HTC did something revolutionary as it made its latest VR headset for customers: It listened to its clients. The end result is a brand new “standalone” headset known as the Vive Cosmos. It’s basically better in every way compared to that preceded it. The Cosmos is geared toward present HTC Vive owners and VR fans who need greater relaxation, enhanced visuals and the ease of not needing to put those up Lighthouse base channels around a space. I invested a while together with all the $699 Cosmos and was impressed with it. But I’m interested about how it will fair from the Oculus Rift S, yet another superior consumer VR headset which just costs $400.
HTC Vive Cosmos appears like a glistening gloss on exactly what a VR headset is now as opposed to a bold autonomous leap forward. For HTC’s customer base, the Cosmos appears like it’s precisely what they desired. But for your VR landscape as a whole, one must expect that another wave of VR cans forces the medium even farther.
The HTC Vive Cosmos will soon be accessible on Oct. 3 and you can preorder it today. By how, when you preorder the Cosmos, you receive a 12-month Viveport Infinity subscription using more than 700 matches and VR experiences.
The Cosmos has Frank Gehry appears
The Vive and Cosmos seem like they were produced by different businesses. The Vive is characterized with its bulbous spider black headset littered with big dimples. The Cosmos on the flip side looks fine with its own navy blue front. The faceplate resembles something the architect Frank Gehry sculpted. On front are vents which may easily double as a public art sculpture albeit a very modest one. Overall, that the Cosmos appears a whole lot more approachable and friendly compared to the first Vive.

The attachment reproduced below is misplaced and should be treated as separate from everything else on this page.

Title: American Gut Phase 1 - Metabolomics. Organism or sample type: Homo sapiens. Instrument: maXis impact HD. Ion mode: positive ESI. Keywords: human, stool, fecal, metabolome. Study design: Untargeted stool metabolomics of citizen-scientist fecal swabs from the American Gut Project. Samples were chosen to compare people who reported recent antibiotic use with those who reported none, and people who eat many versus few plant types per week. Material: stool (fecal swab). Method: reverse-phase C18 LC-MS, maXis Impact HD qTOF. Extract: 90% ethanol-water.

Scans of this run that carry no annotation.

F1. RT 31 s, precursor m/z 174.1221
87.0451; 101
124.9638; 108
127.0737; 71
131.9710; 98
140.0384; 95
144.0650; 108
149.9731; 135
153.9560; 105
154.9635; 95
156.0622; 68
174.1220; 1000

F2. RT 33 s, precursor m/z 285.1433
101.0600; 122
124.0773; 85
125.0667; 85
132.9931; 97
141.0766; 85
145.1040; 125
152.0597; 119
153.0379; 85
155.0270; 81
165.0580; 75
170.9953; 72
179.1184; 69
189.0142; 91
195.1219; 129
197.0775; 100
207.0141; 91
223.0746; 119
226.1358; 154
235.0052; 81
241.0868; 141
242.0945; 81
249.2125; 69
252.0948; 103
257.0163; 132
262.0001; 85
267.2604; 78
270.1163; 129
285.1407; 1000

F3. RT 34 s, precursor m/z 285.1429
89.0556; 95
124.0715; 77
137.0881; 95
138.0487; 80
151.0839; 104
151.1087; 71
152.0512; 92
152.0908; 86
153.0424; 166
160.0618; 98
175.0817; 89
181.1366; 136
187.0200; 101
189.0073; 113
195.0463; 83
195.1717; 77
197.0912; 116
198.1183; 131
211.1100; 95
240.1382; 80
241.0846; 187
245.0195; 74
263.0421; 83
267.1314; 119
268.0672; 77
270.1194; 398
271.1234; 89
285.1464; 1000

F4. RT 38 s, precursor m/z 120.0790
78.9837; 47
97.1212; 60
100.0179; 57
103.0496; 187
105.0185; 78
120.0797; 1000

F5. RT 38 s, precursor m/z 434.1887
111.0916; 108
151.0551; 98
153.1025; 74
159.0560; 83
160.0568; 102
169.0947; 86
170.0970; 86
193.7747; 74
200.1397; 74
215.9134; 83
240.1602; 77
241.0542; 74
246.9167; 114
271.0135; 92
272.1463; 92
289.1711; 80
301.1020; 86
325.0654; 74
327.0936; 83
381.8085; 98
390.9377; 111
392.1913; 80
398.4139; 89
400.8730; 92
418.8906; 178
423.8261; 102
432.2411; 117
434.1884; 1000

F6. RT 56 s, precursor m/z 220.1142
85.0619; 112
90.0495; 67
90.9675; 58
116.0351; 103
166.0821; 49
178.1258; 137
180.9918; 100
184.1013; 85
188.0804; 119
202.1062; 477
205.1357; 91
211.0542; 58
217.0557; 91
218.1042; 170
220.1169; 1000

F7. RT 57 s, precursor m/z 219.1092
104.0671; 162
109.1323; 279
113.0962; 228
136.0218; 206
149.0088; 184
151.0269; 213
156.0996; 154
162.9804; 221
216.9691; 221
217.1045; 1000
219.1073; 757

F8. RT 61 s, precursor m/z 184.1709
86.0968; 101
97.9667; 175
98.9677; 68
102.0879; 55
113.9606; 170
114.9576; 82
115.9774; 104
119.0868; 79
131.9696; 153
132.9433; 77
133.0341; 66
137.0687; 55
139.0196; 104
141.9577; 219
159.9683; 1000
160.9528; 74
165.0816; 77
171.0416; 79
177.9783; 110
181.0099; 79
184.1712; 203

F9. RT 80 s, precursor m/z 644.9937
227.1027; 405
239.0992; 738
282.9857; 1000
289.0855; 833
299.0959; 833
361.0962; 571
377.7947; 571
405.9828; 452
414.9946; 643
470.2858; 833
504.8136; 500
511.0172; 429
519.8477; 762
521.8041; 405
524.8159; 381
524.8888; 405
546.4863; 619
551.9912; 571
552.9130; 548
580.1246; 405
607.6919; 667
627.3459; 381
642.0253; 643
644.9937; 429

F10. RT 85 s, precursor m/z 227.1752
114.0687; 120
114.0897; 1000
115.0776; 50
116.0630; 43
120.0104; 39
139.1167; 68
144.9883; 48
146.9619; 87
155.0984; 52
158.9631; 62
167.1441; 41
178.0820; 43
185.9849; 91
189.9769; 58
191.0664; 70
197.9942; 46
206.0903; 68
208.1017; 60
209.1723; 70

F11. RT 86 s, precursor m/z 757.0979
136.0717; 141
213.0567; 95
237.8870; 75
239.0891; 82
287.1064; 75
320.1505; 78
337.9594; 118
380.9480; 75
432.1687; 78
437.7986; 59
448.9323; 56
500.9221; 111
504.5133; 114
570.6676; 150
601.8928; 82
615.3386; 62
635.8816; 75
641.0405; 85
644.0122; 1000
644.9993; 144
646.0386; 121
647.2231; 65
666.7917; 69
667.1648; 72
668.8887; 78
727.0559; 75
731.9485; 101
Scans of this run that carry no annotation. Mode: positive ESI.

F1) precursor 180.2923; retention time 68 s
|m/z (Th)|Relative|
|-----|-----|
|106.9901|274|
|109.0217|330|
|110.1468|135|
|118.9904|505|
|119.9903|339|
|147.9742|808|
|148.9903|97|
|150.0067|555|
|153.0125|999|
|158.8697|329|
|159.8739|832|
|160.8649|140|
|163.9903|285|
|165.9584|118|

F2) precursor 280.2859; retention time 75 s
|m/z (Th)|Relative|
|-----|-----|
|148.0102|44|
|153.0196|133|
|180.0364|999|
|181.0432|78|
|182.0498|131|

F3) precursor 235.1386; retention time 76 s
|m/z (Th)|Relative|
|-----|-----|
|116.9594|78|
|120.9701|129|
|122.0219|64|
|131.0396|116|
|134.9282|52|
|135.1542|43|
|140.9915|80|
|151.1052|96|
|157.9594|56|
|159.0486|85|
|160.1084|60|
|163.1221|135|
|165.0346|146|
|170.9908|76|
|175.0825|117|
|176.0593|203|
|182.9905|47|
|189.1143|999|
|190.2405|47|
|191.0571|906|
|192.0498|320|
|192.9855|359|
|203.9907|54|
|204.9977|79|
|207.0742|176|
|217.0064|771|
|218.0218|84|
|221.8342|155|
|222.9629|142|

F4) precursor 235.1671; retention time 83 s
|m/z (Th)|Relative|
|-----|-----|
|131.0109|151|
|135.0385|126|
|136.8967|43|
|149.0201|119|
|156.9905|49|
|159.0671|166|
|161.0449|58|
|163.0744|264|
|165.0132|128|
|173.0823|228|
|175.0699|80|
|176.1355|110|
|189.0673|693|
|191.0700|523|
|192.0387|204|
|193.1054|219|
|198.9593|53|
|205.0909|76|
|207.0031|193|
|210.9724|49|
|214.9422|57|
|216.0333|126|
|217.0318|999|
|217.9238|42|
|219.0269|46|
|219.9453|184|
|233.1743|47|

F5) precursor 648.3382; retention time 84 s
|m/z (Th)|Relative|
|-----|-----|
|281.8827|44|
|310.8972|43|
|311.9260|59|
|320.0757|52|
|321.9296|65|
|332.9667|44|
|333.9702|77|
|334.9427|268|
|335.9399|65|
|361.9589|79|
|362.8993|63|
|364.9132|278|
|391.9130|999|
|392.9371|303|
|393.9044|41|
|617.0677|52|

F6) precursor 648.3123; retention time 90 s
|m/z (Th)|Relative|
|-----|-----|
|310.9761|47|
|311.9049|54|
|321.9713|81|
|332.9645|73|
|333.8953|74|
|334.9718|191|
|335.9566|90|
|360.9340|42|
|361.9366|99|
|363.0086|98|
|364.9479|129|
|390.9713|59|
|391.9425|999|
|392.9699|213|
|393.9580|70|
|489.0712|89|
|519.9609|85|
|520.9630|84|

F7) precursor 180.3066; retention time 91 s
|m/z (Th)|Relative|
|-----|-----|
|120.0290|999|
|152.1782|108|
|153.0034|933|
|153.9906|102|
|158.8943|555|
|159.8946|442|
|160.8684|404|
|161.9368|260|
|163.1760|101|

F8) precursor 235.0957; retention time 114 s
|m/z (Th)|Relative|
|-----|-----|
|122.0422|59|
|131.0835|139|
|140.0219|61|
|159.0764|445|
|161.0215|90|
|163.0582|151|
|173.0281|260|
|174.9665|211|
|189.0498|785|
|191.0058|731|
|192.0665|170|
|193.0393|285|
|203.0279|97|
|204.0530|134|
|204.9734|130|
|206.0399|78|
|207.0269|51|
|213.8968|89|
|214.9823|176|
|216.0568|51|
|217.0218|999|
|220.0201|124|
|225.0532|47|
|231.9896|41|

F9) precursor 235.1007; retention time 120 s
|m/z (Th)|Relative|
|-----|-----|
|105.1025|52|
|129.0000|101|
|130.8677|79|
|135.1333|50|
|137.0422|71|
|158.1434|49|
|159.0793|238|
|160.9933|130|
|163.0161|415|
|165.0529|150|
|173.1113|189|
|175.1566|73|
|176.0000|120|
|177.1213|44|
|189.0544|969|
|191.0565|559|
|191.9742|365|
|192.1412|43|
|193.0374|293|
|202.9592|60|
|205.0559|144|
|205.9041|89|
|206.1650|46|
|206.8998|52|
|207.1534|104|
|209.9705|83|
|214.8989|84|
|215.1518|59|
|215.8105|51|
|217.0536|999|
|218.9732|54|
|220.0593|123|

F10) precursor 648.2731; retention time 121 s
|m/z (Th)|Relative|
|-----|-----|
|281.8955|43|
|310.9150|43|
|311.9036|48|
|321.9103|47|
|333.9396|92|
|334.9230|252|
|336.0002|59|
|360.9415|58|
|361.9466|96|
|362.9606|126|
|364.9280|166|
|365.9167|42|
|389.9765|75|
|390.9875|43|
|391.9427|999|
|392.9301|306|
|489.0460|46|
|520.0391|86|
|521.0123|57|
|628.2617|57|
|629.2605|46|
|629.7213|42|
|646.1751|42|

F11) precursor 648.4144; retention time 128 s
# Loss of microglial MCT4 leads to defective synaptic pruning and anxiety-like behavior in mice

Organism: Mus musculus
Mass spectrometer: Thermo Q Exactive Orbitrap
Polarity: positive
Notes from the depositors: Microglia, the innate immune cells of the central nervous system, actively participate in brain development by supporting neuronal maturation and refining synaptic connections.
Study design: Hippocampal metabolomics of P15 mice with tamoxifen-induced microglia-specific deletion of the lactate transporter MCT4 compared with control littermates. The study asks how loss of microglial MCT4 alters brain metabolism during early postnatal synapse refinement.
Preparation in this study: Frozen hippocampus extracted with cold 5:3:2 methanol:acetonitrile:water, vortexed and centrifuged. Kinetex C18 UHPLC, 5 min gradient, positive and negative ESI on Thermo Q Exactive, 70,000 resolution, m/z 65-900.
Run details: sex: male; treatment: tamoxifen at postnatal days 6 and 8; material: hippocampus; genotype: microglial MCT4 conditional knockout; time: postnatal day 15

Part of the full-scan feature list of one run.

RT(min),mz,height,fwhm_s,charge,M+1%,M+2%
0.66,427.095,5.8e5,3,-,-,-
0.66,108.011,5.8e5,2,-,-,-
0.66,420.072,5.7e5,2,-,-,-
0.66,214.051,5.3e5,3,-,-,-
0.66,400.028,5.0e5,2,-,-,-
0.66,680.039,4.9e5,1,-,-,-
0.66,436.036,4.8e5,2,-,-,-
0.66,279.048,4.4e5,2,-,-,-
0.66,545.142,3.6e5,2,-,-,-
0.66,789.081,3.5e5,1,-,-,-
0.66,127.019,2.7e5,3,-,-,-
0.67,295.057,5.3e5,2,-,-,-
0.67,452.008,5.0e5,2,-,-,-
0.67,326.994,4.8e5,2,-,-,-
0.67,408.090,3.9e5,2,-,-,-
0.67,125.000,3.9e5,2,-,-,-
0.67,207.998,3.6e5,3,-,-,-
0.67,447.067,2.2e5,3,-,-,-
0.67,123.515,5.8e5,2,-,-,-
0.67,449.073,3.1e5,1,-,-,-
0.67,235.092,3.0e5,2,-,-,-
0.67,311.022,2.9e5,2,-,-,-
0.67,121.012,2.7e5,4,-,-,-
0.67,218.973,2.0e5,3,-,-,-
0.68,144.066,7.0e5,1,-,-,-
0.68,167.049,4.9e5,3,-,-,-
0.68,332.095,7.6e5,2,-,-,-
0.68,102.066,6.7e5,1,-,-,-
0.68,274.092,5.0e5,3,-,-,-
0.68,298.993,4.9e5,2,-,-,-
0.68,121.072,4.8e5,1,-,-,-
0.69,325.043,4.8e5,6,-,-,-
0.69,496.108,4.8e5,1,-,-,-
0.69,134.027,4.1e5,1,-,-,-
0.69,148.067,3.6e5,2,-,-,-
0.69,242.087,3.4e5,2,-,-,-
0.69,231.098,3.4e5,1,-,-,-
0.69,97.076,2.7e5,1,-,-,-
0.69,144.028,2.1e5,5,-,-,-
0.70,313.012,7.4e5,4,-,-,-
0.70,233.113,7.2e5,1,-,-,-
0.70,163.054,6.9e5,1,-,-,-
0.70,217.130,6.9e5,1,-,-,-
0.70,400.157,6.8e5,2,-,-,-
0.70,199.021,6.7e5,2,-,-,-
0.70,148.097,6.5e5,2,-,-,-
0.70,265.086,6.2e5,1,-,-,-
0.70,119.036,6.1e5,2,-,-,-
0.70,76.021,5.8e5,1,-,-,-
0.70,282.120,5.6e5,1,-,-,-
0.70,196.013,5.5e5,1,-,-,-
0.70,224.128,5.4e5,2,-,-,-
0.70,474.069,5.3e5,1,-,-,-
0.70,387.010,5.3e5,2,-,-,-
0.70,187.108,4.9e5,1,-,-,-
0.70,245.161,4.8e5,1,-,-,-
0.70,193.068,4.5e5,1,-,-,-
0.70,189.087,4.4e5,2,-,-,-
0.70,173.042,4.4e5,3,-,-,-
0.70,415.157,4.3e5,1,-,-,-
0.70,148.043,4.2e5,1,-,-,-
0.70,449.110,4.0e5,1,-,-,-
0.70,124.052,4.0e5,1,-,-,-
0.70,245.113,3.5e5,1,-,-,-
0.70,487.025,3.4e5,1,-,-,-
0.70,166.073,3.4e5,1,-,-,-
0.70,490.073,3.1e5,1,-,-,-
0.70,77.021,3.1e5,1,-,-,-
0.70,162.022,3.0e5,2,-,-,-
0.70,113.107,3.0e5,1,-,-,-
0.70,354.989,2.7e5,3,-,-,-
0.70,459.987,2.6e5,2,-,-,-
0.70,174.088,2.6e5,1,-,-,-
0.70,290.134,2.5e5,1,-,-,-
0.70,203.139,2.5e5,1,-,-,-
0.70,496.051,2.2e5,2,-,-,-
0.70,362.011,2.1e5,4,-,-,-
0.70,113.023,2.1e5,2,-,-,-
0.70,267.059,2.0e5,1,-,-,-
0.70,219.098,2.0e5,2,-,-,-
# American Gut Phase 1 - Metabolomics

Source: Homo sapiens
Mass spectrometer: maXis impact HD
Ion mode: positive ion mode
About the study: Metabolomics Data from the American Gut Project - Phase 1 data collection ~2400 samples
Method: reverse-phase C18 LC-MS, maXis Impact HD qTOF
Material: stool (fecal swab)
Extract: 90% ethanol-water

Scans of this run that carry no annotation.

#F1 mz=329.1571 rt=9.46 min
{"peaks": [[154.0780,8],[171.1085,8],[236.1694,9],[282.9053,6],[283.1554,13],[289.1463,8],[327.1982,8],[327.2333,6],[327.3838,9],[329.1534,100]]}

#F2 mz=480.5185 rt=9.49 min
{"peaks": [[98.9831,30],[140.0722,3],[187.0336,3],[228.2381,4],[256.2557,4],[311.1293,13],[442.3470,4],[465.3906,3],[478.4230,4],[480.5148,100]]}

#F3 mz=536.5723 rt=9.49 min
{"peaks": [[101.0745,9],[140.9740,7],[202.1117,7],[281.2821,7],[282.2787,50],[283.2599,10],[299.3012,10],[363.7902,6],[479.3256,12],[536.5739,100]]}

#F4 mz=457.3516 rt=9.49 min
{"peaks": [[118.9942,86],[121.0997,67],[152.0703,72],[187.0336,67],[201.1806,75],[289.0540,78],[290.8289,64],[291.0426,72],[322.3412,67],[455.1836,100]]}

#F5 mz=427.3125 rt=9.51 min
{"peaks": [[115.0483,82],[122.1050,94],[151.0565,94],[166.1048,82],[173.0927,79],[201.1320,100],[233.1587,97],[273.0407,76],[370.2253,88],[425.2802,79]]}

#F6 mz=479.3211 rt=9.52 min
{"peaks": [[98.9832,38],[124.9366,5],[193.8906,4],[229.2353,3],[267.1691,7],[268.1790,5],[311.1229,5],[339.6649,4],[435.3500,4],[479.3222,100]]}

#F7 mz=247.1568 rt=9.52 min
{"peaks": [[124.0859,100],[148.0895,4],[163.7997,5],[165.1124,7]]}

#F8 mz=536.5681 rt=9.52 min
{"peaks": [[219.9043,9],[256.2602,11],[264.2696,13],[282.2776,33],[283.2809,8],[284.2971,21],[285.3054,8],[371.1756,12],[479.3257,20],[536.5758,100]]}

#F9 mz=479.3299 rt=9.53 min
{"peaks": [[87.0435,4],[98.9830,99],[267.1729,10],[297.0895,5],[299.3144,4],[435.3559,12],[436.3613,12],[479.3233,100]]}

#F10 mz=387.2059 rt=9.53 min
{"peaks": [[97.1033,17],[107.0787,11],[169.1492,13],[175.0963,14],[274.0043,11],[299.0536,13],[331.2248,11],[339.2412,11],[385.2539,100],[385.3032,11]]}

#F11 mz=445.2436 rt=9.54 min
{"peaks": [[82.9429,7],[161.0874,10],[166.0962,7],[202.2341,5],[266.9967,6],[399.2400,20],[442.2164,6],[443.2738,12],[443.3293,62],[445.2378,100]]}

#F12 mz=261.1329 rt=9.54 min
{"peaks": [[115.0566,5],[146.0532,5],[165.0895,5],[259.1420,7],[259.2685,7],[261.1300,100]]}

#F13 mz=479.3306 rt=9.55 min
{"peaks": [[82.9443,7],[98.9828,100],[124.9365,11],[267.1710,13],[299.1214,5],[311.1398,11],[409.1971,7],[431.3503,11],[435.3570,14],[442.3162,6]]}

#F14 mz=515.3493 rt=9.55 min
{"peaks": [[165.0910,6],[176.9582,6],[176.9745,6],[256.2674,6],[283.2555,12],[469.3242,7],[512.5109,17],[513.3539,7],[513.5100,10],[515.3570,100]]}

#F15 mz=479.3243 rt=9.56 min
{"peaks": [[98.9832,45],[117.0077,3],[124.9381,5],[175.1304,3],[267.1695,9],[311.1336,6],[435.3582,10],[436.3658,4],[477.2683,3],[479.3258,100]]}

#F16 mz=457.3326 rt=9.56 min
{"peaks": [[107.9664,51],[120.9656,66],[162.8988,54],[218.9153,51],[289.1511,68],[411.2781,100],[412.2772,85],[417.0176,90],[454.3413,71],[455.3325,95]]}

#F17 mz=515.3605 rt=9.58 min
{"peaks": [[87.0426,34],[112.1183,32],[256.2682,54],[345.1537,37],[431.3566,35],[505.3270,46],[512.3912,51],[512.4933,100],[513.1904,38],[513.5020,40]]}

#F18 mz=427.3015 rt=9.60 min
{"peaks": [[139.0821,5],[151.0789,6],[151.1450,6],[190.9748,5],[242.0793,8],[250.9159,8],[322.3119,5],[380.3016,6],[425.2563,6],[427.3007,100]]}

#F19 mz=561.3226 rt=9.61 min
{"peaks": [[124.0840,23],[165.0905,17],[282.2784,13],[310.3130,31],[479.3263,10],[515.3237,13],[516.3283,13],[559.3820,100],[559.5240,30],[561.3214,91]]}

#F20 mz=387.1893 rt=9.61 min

But those ports on the front are not just for display. They additionally allow for venting to keep your face and head from becoming too hot. The mesh face plate is detachable under which you’ll come across a little fan to cool both built-in cameras in addition to help relieve some of the warmth all around your face.
Take a longer in-depth look at the Vive Cosmos and all its parts below.
No more Lighthouse base channels
The first Vive relied upon outside-in monitoring which entailed establishing laser-emitting boxes which HTC calls Lighthouse base channels around a space. Positioning the base channels and attaching them into shelves or walls was a small nuisance to say the least.
To simplify matters, the Cosmos uses inside-out monitoring via six cameras which continuously scan the space. AI can be used to identify sections of your surroundings. Inside-outside monitoring is rapidly becoming the new standard into VR as Microsoft and Oculus already use it in their own cans.
Higher resolution and enhanced clarity
One of their most impressive attributes of this Cosmos is your resolution. It’s 1,440X1,700 pixels (per eye) or two,880X1,700 pixels together with a refresh rate of 90Hz. The first Vive needed a resolution of 1,080X1,200 pixels (per eye) or two,160X1,200 pixels united. Each pixel features RGB sub-pixels to help decrease the “screen door effect” aka those rainbow patterns that you see on a display. HTC asserts the lenses have 40% greater clarity compared to Vive.